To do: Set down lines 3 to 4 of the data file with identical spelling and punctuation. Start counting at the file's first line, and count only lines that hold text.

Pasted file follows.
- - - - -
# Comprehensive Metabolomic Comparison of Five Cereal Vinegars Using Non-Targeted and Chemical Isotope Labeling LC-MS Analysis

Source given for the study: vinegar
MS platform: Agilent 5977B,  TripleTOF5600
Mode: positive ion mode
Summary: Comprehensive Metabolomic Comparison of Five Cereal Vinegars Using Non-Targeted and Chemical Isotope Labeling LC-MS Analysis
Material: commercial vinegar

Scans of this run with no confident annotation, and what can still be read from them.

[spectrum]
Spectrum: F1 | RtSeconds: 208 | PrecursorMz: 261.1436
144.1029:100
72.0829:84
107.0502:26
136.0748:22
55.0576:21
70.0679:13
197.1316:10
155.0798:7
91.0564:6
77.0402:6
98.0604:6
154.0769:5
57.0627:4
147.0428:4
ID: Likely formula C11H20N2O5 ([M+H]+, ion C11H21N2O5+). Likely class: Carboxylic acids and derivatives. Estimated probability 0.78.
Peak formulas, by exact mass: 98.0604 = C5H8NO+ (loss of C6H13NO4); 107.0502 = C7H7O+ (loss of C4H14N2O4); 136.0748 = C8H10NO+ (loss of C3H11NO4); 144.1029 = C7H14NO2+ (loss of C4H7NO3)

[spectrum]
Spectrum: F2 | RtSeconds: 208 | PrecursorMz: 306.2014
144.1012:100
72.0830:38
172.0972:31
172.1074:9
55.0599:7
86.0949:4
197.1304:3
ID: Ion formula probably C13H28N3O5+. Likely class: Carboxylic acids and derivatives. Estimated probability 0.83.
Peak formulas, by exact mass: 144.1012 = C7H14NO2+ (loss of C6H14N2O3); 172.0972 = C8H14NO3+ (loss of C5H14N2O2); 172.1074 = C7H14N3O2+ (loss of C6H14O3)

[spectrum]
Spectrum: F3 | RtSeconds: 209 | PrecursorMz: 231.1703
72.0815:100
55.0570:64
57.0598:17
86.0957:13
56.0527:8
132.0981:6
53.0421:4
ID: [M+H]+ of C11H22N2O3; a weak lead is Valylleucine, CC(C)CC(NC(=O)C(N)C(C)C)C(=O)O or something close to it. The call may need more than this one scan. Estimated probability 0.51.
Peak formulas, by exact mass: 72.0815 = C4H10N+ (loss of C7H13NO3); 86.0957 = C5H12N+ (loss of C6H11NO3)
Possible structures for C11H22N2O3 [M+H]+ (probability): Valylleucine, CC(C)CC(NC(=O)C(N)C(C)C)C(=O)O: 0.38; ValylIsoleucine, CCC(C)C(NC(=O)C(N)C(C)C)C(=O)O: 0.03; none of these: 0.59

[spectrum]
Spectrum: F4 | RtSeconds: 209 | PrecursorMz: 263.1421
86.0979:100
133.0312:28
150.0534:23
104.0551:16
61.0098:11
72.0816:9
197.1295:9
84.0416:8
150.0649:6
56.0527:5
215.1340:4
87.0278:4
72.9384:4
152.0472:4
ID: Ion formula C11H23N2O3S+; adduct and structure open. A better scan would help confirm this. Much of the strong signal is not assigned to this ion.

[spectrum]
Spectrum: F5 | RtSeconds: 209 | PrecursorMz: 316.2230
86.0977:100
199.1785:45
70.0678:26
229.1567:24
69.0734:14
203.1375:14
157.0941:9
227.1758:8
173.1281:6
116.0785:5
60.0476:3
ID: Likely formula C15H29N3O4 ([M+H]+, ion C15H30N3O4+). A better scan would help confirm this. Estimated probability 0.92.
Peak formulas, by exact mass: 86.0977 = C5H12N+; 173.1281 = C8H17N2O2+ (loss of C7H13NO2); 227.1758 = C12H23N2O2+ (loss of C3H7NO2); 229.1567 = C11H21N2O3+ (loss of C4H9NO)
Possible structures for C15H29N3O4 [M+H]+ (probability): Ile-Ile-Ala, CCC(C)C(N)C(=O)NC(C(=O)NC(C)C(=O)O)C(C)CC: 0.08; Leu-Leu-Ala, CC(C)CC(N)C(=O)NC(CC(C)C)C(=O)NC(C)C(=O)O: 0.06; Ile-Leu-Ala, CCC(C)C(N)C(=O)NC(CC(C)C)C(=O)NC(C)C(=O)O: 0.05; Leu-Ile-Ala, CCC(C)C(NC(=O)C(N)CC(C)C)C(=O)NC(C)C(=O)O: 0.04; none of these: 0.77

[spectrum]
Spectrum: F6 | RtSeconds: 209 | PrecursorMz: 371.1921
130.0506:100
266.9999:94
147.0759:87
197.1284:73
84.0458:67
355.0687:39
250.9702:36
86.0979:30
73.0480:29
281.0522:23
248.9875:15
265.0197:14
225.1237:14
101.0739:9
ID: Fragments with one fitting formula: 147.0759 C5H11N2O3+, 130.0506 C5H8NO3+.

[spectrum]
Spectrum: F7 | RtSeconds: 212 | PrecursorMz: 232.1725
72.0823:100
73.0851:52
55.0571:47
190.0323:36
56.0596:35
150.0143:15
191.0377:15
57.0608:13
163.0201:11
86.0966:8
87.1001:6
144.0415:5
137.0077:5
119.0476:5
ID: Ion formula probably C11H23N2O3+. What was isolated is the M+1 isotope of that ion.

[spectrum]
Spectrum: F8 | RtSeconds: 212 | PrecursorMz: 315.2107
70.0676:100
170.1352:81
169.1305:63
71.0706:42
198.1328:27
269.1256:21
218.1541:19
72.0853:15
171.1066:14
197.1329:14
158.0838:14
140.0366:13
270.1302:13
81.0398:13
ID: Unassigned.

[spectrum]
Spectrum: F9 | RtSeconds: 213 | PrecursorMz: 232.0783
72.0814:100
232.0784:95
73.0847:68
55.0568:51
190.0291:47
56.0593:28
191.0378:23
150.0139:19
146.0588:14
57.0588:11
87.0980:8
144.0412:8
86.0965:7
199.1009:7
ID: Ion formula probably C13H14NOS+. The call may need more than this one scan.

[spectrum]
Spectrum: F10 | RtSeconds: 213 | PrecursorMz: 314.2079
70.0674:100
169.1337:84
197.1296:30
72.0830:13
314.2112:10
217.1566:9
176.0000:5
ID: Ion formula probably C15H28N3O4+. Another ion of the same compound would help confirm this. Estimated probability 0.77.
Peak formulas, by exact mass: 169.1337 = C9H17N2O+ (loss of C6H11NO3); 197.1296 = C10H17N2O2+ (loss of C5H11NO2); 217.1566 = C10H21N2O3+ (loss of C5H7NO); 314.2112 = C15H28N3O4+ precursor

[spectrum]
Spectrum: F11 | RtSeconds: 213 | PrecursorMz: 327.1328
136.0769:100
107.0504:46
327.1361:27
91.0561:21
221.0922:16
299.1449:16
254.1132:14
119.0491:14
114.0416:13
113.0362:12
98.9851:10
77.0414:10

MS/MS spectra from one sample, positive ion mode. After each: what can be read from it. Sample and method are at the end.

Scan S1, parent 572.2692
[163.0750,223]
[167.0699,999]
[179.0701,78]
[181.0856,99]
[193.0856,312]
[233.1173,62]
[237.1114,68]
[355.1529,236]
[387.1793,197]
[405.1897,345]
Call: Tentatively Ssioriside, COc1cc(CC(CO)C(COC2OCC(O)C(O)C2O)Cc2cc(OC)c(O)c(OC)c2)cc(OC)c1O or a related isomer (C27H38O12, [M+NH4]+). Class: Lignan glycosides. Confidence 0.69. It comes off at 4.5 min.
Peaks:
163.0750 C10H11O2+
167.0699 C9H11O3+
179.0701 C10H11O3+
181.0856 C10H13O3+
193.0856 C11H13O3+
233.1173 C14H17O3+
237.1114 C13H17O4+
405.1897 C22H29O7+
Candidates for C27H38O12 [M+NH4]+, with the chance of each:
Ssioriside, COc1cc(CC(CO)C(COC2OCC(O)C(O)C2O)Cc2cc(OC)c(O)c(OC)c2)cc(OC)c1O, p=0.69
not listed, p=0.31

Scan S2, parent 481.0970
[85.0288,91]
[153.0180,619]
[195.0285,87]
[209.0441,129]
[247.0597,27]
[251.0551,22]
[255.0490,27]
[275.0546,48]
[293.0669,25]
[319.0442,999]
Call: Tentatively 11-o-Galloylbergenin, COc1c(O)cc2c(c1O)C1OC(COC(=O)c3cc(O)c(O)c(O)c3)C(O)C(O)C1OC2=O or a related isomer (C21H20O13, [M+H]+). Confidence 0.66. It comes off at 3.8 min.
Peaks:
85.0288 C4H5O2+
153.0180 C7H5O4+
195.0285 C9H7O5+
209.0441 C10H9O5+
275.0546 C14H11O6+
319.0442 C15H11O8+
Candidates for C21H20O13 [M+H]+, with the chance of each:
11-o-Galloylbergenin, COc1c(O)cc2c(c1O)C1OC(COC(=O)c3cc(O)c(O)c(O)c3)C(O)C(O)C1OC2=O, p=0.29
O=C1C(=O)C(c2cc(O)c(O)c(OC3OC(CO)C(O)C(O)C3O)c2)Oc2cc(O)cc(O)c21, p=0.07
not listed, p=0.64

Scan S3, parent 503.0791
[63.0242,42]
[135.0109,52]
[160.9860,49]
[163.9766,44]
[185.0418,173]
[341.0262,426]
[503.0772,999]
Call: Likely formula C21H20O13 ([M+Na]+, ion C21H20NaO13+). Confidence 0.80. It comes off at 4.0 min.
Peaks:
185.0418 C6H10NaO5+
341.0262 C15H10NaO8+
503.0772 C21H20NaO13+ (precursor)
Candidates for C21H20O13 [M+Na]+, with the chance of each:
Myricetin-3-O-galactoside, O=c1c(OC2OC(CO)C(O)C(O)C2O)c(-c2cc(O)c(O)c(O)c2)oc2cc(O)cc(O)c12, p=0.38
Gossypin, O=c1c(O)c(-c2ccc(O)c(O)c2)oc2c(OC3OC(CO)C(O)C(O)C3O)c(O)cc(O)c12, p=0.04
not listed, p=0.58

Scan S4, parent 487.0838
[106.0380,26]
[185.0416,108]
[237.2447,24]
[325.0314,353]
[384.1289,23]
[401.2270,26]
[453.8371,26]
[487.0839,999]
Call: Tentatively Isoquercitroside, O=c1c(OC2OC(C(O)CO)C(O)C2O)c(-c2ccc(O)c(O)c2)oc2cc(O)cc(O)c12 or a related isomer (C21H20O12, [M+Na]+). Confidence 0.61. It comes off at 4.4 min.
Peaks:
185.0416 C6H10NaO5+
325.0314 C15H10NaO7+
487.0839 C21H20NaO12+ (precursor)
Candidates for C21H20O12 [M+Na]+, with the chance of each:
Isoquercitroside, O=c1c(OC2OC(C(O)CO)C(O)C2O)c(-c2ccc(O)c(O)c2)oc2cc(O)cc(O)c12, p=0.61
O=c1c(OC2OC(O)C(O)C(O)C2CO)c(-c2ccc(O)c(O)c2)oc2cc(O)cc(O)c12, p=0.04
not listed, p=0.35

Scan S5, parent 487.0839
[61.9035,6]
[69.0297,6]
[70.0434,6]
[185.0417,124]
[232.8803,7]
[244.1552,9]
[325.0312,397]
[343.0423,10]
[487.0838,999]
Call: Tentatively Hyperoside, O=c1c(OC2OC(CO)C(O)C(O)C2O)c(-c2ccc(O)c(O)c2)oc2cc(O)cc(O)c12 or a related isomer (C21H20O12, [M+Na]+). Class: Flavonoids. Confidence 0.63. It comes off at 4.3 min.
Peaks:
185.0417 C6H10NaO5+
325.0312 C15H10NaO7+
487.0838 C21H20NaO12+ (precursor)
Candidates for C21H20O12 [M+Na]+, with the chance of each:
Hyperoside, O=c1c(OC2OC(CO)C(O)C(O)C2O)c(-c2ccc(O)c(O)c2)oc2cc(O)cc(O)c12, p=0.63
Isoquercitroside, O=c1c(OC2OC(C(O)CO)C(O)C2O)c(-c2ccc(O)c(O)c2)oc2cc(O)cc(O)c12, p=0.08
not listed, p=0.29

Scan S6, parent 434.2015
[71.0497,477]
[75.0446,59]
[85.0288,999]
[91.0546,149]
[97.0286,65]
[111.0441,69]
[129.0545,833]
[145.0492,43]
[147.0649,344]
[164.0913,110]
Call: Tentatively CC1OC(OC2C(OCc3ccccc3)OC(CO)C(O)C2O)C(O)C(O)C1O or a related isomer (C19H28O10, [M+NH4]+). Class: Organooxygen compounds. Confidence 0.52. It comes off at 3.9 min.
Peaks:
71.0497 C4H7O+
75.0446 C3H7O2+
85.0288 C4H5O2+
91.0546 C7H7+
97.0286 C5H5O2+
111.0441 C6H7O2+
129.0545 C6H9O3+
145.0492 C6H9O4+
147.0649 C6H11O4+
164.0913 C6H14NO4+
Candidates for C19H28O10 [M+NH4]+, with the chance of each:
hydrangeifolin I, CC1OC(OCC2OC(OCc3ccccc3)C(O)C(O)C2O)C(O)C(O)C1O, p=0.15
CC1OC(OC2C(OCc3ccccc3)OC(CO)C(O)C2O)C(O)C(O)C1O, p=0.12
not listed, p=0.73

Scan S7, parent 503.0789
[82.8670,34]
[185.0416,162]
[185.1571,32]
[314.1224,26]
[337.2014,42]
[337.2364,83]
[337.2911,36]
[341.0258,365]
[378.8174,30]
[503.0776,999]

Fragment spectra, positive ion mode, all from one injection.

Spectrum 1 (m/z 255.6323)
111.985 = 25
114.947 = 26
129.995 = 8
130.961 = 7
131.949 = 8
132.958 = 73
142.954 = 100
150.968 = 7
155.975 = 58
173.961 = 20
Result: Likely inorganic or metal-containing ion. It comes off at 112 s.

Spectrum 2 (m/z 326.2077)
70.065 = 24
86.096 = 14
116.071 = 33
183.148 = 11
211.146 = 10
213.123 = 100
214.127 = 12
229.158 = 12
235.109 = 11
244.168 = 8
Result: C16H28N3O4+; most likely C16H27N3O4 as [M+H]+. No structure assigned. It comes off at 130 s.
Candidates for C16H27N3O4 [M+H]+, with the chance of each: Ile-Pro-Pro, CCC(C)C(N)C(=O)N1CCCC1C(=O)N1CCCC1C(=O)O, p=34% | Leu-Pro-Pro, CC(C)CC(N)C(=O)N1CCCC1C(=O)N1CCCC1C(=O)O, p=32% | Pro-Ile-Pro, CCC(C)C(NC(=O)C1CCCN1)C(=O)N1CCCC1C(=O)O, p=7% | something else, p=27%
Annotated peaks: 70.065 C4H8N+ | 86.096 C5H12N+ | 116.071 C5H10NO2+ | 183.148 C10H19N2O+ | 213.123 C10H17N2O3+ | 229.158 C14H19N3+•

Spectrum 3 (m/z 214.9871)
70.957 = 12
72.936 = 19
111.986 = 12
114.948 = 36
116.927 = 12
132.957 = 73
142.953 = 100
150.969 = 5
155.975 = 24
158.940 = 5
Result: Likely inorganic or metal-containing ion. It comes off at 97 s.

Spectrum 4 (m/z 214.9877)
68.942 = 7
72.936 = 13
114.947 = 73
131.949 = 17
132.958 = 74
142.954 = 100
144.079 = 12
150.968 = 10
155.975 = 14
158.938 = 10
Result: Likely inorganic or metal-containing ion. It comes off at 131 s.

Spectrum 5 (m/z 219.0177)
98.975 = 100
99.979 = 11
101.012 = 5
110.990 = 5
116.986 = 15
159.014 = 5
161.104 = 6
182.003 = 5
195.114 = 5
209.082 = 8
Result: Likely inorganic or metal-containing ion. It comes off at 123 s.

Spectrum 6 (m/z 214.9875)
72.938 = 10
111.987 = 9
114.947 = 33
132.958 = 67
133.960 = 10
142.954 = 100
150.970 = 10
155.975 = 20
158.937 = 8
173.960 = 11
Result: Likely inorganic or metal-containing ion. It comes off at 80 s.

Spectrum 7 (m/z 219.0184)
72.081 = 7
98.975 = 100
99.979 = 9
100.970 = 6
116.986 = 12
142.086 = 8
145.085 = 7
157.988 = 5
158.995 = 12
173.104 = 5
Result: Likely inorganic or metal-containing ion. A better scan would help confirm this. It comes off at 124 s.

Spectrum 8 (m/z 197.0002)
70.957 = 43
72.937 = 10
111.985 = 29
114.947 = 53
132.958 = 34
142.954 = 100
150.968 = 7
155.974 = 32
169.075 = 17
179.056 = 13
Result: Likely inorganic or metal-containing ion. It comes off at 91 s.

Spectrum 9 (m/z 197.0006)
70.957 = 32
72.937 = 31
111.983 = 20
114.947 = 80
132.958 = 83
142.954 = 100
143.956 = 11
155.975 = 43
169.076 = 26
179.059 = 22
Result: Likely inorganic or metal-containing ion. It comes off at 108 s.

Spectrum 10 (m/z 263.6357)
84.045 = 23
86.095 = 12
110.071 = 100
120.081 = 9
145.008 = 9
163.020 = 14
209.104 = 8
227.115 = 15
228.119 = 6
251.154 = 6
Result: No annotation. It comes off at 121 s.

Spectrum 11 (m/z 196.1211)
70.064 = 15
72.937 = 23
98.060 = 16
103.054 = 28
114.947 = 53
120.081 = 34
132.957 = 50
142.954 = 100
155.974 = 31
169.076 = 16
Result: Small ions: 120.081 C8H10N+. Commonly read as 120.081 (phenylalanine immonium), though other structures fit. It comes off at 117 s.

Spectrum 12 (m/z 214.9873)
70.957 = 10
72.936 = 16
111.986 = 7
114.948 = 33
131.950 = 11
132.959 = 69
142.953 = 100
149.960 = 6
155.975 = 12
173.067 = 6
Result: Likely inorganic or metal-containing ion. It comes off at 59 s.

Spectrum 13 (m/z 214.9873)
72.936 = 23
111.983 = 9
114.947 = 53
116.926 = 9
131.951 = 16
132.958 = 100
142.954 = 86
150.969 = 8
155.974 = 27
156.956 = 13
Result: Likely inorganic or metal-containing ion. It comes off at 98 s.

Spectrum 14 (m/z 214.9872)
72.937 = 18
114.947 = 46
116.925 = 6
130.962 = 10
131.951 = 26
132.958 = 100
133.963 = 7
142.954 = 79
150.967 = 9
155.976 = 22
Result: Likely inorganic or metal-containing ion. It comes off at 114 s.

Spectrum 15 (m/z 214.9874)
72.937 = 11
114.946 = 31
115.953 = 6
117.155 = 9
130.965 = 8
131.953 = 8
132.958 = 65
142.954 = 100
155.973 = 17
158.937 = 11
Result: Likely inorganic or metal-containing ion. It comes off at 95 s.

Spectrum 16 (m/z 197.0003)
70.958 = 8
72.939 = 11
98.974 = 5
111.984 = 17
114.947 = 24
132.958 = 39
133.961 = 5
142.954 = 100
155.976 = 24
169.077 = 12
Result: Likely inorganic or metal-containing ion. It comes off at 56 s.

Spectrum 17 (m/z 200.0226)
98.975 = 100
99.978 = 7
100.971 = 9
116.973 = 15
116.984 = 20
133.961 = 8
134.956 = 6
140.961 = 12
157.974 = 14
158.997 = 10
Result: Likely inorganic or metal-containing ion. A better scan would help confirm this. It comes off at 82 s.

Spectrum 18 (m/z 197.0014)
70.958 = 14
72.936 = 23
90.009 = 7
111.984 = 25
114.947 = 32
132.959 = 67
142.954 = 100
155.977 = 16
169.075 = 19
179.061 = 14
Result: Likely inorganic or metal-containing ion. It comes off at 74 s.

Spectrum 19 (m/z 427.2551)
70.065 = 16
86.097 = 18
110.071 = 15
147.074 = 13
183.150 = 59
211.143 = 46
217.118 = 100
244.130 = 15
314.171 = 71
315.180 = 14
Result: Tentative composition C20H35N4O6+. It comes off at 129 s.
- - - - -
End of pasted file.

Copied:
MS platform: Agilent 5977B,  TripleTOF5600
Mode: positive ion mode